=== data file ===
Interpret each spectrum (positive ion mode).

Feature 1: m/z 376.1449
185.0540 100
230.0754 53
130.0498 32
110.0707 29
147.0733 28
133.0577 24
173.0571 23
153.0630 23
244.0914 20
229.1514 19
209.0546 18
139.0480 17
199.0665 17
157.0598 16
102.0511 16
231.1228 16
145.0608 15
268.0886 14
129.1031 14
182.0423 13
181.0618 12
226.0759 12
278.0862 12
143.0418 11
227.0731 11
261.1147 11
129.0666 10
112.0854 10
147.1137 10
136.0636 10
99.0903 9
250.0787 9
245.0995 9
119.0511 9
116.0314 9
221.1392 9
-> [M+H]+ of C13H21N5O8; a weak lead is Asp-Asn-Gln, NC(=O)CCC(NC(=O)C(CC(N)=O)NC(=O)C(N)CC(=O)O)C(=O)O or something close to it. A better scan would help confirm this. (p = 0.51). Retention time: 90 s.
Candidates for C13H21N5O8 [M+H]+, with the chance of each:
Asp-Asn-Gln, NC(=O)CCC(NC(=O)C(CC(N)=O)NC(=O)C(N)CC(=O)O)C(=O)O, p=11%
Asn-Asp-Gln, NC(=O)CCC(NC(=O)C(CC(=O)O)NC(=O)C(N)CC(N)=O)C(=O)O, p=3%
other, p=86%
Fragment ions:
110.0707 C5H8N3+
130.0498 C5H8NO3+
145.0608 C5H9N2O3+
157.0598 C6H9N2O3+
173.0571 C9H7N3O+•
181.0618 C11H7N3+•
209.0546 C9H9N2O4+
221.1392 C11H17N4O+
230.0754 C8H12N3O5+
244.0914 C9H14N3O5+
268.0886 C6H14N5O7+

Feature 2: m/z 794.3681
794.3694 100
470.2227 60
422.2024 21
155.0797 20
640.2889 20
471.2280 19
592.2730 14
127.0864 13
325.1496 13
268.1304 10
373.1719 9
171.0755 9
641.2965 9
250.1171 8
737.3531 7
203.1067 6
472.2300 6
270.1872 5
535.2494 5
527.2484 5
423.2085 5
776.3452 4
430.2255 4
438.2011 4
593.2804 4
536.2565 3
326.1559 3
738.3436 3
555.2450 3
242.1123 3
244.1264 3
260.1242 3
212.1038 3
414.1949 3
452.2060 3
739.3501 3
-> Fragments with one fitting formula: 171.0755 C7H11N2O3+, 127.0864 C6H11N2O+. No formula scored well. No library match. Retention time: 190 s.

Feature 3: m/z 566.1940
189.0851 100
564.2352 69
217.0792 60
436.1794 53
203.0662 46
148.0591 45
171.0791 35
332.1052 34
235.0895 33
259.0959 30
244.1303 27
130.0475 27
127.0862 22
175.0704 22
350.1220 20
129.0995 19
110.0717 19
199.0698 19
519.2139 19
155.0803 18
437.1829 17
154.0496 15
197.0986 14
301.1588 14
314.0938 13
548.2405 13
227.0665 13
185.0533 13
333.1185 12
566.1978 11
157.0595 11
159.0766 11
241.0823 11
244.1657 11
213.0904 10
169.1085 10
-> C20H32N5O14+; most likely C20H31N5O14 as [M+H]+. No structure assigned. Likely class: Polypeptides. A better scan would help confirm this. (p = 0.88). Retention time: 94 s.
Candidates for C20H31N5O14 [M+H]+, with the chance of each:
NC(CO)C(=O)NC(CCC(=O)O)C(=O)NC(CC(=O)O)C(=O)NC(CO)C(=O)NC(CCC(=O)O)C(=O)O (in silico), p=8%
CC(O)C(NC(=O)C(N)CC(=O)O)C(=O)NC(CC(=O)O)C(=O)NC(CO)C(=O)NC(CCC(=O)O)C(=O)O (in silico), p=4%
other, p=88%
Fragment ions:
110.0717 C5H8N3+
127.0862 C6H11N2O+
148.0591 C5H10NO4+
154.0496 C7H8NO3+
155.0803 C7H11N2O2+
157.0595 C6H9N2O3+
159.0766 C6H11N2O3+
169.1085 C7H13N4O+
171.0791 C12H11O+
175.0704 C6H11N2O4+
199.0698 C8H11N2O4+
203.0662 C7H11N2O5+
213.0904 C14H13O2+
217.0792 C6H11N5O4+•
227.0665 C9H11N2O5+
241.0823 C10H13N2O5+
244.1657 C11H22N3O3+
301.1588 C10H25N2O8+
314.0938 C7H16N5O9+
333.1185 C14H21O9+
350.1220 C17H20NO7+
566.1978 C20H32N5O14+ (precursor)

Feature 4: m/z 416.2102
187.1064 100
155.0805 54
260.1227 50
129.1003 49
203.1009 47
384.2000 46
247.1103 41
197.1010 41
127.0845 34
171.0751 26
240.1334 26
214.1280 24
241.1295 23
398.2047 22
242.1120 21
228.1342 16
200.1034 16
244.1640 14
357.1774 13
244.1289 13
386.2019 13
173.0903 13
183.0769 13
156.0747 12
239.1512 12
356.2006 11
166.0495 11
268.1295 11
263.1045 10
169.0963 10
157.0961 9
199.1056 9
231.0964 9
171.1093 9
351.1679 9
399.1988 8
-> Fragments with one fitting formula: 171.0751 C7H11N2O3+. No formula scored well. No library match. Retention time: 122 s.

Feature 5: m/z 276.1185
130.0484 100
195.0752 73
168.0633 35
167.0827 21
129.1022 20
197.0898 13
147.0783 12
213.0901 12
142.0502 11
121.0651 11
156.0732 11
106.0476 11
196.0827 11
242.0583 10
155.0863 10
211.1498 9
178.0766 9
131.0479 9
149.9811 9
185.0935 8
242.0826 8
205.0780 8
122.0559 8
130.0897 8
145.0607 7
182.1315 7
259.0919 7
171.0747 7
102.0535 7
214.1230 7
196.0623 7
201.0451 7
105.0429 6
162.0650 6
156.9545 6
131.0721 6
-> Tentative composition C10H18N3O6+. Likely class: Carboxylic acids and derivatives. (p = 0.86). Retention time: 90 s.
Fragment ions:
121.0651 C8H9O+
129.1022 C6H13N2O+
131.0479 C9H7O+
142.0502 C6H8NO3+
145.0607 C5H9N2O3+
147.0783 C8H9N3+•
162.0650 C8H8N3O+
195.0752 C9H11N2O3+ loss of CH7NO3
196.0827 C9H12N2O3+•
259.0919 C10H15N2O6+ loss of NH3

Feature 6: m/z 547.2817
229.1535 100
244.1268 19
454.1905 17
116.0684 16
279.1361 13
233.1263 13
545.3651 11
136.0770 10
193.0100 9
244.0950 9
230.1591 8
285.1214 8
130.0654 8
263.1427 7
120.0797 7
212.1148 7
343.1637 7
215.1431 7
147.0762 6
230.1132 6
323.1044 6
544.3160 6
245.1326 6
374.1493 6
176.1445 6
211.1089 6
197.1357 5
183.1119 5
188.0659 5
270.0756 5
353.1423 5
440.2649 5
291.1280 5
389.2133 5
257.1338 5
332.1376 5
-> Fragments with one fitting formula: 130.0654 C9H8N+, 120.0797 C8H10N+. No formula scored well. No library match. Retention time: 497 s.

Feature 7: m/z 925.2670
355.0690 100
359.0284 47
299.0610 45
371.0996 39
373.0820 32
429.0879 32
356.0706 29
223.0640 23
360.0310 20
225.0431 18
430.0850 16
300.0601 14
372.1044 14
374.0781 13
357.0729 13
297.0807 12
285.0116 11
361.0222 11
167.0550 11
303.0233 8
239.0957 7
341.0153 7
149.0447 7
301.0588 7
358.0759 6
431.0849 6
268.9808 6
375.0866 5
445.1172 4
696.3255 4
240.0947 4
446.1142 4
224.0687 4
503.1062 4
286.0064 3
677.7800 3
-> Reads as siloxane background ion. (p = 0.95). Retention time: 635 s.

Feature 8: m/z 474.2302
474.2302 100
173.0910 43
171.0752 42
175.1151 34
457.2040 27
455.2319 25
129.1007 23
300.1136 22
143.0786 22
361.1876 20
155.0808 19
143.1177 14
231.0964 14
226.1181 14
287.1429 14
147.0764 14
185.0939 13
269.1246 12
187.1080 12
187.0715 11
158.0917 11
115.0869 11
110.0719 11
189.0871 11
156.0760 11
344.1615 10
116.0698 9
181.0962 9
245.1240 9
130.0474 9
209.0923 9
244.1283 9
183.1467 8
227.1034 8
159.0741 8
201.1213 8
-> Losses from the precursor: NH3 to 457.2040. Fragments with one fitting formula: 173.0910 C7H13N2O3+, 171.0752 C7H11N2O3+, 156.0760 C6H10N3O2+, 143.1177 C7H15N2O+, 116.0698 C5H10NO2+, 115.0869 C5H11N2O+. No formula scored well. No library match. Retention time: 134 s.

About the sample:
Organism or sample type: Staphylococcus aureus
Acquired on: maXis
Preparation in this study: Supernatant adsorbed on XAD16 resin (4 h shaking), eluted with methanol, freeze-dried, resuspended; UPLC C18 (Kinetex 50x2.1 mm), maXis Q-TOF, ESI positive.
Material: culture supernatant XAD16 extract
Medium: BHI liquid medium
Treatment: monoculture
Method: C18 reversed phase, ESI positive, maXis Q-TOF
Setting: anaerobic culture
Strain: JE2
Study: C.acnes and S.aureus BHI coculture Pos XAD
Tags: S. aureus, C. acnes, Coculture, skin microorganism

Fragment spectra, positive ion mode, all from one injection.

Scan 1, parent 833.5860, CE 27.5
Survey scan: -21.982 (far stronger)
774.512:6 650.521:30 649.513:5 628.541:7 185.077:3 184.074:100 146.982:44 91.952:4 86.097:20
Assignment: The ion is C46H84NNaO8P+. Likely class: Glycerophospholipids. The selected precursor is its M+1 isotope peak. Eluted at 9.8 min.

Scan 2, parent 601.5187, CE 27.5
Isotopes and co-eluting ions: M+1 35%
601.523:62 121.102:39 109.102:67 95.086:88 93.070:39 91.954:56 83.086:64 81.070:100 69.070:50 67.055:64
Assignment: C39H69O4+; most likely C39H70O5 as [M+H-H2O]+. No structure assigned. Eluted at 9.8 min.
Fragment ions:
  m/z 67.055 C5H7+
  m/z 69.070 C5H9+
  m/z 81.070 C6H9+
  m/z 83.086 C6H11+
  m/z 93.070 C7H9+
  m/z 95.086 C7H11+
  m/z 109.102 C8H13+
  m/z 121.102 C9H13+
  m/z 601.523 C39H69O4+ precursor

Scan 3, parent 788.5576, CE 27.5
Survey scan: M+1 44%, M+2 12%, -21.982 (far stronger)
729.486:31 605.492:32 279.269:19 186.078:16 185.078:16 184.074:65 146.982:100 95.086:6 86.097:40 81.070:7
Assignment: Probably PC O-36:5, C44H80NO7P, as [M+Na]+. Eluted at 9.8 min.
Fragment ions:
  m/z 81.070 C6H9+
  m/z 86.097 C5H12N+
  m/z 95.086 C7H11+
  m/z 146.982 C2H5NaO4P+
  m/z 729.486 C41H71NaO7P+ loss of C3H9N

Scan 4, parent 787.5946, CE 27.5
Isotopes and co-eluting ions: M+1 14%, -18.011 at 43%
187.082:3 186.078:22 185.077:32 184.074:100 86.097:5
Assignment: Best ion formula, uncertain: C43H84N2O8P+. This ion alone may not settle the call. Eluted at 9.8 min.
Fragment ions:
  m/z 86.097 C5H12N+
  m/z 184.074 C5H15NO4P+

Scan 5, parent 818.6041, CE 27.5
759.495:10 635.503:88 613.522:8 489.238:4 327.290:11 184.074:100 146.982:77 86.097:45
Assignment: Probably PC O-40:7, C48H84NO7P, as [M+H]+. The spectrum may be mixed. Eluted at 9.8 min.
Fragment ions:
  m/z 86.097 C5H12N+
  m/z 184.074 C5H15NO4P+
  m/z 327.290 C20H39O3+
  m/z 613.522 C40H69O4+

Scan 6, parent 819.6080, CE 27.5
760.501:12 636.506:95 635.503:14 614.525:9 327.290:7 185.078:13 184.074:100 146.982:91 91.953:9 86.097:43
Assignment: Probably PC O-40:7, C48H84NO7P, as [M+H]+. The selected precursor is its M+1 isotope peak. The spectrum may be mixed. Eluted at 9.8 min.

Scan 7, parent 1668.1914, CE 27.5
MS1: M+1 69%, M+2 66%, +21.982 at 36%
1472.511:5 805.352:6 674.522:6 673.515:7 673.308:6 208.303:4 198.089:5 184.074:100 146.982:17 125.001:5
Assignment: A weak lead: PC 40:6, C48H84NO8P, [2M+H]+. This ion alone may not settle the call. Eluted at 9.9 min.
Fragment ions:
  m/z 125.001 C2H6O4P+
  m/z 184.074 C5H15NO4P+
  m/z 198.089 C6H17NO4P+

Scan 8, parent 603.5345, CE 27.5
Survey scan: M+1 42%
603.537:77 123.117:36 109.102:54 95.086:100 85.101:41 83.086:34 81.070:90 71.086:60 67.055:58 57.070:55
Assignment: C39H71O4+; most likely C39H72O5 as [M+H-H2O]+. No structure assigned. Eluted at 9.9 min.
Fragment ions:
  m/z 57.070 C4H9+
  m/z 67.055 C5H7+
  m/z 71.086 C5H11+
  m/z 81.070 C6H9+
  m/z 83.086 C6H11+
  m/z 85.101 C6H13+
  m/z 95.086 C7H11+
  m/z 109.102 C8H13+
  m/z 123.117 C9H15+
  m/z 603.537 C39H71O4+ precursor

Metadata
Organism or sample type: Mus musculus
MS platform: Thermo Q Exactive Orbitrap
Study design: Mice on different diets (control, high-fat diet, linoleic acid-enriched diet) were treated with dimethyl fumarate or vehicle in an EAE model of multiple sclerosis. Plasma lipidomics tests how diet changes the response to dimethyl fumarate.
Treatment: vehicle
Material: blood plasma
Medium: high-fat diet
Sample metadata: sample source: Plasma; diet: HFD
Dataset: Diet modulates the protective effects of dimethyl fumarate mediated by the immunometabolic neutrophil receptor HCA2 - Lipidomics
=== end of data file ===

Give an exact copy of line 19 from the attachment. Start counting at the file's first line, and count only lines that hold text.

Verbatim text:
145.0608 15